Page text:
The last response paper of the semester for Abnormal Psychology, the question was a toughy:
Suggest a possible additional personality disorder that could be added to DSM -V and list the criteria for diagnosing it. How would the addition of your personality disorder benefit to the field of psychopathology?
Personality disorders (PD) are distinct from other types of psychiatric disorders because the symptoms are an abnormal or maladaptive expression of traits. Personality traits are enduring patters of perceiving, relating to, and thinking about the environment and the way in which one lives in that environment. Because personality traits are rather stable once formed, PDs are difficult to treat and require a great deal of cognitive restructuring and skills-based training.
PDs are broken down into three clusters, including odd/eccentric, dramatic/erratic, and anxious/fearful; from here, there are 10 subtypes. Given the richly diverse array of people in the world, it seems there are other classifications that could be named. Some PDs have similarities, including hypersexuality and/or inappropriate sexual behavior, but none name an utter absence of sexual desire or behavior. There are some disorders, depression for example, that cause a lack of sexual appetite, but it seems like there are people who experience something more lasting. I propose Nonsexual Personality Disorder; the diagnostic criteria are as follows:
A. A marked inability to experience sexual attraction, beginning in early adulthood and indicated by 5 or more:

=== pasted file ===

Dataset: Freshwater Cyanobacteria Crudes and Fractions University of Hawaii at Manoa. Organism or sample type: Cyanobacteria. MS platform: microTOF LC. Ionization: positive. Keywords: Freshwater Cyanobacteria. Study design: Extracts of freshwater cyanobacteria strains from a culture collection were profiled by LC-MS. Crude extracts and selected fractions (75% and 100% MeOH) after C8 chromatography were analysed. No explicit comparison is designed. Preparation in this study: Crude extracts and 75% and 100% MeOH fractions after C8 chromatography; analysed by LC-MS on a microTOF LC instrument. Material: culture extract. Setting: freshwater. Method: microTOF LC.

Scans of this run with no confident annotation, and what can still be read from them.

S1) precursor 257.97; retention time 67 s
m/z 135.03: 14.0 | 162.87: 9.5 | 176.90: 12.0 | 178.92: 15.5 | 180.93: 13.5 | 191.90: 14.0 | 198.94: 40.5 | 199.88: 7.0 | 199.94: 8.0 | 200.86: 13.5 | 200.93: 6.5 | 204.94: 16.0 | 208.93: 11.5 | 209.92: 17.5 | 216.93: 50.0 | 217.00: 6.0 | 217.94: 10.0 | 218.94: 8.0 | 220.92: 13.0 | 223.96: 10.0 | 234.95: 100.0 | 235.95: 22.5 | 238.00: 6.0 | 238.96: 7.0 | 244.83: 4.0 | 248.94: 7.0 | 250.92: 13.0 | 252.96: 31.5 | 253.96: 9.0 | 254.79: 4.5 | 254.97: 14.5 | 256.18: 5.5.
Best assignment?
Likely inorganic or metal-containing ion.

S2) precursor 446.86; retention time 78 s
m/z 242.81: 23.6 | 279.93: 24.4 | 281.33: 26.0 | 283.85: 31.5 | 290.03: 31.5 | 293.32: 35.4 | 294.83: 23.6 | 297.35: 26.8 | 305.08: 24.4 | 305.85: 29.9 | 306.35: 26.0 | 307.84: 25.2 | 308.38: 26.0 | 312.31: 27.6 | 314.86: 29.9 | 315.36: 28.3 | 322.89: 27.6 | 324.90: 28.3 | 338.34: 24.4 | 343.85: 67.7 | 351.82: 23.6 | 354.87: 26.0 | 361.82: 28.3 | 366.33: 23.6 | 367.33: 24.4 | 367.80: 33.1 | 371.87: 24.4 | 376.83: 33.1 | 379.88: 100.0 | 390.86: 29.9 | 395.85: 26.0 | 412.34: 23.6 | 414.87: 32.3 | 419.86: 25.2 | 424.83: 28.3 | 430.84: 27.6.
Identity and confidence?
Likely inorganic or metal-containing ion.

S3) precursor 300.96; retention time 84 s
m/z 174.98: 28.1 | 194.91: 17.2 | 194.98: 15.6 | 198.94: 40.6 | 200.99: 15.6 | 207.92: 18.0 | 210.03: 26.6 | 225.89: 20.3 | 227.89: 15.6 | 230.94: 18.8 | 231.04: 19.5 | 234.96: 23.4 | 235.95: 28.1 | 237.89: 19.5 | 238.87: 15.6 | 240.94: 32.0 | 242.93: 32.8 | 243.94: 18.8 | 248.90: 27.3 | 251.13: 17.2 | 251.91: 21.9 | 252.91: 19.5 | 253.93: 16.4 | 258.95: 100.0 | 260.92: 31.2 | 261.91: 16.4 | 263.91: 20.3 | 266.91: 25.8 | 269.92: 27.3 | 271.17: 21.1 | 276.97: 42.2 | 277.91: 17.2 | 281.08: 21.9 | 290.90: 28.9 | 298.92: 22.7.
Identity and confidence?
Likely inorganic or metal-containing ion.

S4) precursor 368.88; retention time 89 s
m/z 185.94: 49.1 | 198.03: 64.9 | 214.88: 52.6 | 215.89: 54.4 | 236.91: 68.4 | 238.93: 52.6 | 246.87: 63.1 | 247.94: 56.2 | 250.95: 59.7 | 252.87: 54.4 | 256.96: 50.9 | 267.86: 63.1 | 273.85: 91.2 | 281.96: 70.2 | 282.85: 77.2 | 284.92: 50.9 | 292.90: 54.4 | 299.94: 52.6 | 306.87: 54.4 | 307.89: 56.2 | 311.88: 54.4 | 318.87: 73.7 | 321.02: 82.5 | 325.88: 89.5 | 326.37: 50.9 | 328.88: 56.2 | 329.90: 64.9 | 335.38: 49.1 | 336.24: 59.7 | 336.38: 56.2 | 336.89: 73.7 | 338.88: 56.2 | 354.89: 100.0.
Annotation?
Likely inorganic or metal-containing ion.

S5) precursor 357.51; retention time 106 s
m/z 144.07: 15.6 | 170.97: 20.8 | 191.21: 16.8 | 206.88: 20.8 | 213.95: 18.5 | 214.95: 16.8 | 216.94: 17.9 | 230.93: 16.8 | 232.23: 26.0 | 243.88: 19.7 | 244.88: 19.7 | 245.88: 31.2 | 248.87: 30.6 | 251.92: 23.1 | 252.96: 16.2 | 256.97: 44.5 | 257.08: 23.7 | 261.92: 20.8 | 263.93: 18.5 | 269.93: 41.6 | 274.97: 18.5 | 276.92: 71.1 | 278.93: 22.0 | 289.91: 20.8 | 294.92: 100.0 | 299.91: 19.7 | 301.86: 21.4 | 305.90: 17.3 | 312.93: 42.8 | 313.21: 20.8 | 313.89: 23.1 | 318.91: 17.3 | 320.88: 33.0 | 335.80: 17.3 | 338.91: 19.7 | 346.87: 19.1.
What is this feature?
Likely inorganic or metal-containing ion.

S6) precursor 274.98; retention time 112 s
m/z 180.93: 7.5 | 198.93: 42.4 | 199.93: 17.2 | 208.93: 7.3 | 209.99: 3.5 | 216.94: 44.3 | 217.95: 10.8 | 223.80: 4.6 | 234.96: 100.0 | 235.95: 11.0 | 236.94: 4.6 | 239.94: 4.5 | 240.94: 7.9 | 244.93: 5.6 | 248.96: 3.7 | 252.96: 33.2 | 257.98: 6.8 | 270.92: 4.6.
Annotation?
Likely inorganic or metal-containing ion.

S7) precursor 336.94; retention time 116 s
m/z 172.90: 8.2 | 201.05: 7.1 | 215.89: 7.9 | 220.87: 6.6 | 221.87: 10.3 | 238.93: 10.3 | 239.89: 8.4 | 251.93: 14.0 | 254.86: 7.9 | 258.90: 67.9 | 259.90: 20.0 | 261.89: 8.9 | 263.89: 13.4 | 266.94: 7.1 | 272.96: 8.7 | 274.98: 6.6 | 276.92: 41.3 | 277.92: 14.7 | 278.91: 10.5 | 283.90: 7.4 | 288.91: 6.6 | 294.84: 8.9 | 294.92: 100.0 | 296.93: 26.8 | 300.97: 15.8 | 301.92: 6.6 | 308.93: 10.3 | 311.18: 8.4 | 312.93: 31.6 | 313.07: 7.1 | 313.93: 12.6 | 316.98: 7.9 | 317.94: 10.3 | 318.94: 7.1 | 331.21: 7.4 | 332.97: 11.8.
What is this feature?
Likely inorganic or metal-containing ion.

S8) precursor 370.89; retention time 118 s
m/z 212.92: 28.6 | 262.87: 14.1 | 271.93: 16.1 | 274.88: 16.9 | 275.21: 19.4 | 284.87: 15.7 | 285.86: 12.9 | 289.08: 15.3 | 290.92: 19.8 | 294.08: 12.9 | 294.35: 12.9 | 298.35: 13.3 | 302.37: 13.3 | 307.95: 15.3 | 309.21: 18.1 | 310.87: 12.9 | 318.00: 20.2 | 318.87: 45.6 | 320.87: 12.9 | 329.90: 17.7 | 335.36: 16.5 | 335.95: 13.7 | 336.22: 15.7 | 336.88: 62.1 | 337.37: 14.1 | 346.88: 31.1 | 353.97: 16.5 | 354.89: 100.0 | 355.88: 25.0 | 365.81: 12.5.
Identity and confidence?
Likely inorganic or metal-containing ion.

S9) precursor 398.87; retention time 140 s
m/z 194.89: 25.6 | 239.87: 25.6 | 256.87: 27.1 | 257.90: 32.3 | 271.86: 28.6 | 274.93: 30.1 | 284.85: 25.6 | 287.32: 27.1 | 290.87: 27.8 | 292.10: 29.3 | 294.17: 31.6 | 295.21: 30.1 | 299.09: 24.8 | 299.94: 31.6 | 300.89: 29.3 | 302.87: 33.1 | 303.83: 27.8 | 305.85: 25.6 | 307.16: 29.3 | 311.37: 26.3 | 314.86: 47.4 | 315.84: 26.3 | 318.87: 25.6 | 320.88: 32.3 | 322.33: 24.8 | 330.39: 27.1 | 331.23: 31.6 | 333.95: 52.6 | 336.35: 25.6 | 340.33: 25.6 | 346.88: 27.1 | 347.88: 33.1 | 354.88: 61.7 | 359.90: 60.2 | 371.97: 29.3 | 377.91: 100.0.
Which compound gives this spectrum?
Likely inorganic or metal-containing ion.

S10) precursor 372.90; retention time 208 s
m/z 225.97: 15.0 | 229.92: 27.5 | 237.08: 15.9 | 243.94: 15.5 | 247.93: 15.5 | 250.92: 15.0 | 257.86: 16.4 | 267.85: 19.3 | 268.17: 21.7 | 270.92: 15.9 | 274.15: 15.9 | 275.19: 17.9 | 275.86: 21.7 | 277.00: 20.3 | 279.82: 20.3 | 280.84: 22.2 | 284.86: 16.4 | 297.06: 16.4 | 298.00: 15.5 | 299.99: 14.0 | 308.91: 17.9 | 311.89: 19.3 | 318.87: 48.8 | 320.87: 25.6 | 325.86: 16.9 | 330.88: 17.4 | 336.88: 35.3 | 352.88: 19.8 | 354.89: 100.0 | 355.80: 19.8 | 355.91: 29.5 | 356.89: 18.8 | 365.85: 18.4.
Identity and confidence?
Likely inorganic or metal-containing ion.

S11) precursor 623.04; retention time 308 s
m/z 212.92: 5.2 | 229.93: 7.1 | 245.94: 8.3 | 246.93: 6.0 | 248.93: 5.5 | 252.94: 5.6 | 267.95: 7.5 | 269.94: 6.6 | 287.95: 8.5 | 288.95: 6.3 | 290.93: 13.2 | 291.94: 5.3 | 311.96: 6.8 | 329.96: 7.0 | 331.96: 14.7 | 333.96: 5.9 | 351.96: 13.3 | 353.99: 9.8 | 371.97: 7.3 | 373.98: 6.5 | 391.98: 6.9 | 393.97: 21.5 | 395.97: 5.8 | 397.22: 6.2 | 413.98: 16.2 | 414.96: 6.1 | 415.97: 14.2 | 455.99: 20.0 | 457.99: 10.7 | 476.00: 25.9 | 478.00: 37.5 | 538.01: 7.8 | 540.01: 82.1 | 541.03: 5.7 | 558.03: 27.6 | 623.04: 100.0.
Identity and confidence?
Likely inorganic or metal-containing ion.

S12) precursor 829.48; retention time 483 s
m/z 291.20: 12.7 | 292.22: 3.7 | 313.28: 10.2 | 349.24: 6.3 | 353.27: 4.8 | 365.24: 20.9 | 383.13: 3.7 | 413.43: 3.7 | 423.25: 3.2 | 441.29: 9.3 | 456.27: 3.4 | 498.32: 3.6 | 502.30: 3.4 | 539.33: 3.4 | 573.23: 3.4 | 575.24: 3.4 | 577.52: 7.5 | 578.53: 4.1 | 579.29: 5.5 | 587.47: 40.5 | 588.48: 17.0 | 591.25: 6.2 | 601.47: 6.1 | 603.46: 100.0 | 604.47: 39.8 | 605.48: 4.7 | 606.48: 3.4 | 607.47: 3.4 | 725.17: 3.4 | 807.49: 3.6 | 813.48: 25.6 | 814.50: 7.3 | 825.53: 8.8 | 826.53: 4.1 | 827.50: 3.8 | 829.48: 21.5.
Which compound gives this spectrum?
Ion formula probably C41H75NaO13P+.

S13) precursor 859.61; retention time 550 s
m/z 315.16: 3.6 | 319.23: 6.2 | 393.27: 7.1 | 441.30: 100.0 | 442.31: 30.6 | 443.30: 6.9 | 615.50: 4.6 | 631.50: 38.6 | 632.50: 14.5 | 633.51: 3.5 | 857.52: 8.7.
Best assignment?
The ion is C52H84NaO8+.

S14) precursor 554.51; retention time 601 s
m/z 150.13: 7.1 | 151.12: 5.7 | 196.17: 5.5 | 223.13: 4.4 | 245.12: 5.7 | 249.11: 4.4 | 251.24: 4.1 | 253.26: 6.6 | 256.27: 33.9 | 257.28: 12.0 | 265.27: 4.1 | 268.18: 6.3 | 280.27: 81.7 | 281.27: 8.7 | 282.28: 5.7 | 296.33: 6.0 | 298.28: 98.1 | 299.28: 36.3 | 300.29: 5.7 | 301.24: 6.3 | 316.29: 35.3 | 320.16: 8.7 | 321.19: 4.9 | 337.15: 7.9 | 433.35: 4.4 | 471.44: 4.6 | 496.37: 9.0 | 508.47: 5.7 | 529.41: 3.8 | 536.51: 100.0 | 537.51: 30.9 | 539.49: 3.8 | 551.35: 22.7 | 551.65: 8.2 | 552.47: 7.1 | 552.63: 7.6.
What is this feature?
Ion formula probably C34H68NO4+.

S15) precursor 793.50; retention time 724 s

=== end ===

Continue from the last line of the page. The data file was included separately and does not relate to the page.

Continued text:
° Inability to interpret sexual signals
° Uncomfortable in intimate situations with a partner
° Avoidance of situations in which sexual activity may occur
° Lack of attraction to the opposite or same sex
° Complete lack of sexual thoughts
° Touch aversion
° Inability to experience romantic relationships
° Social isolation
° Inability to become sexually aroused
B. Does not occur as a result of sexual dysfunction or medical disorder.
It would manifest as something similar to schizoid PD, in which the individual is rather socially detached. However, unlike schizoid PD, this person would take enjoyment in other types of close relationships, such as with family or platonic friends. Additionally, they would not exhibit flattened affect, excepting in sexual situations. In this dimension, this individual does not possess the skills to understand or interpret social cues. A person may develop this due to either a predisposition to a schizotypal-like PD, lack or disregulation of hormones, or a lack of physical contact in childhood.
This is in contrast to individuals who list their sexual identity as asexual. For an asexual person, the thought of sex simply doesn’t occur as it does for others. For instance, a person may have romantic relationships, they may even get married, but sexual activity is never a motivation nor a desire. There are some who engage in sexual activity for procreation, or to please their partner, but for the most part asexuals have no need. Note, asexual individuals are capable of romantic relationships, and at times even sexual arousal, persons with nonsexual PD are not.
This would benefit the field by bringing to light a trait that seems to be hiding in plain sight. It’s easy to understand how a person could become frustrated or ostracized by lacking a desire that’s so prominent in adolescence. The possibility that this PD may result from a lack of physical contact in childhood needs confirmation as well; research has shown that there are devastating effects for these children, but can it be classified as a PD? Additionally, those experiencing this issue who do want to have children can have a chance at getting psychological help. If we understood the etiology of their disorder more clearly, better, more effective help could be provided.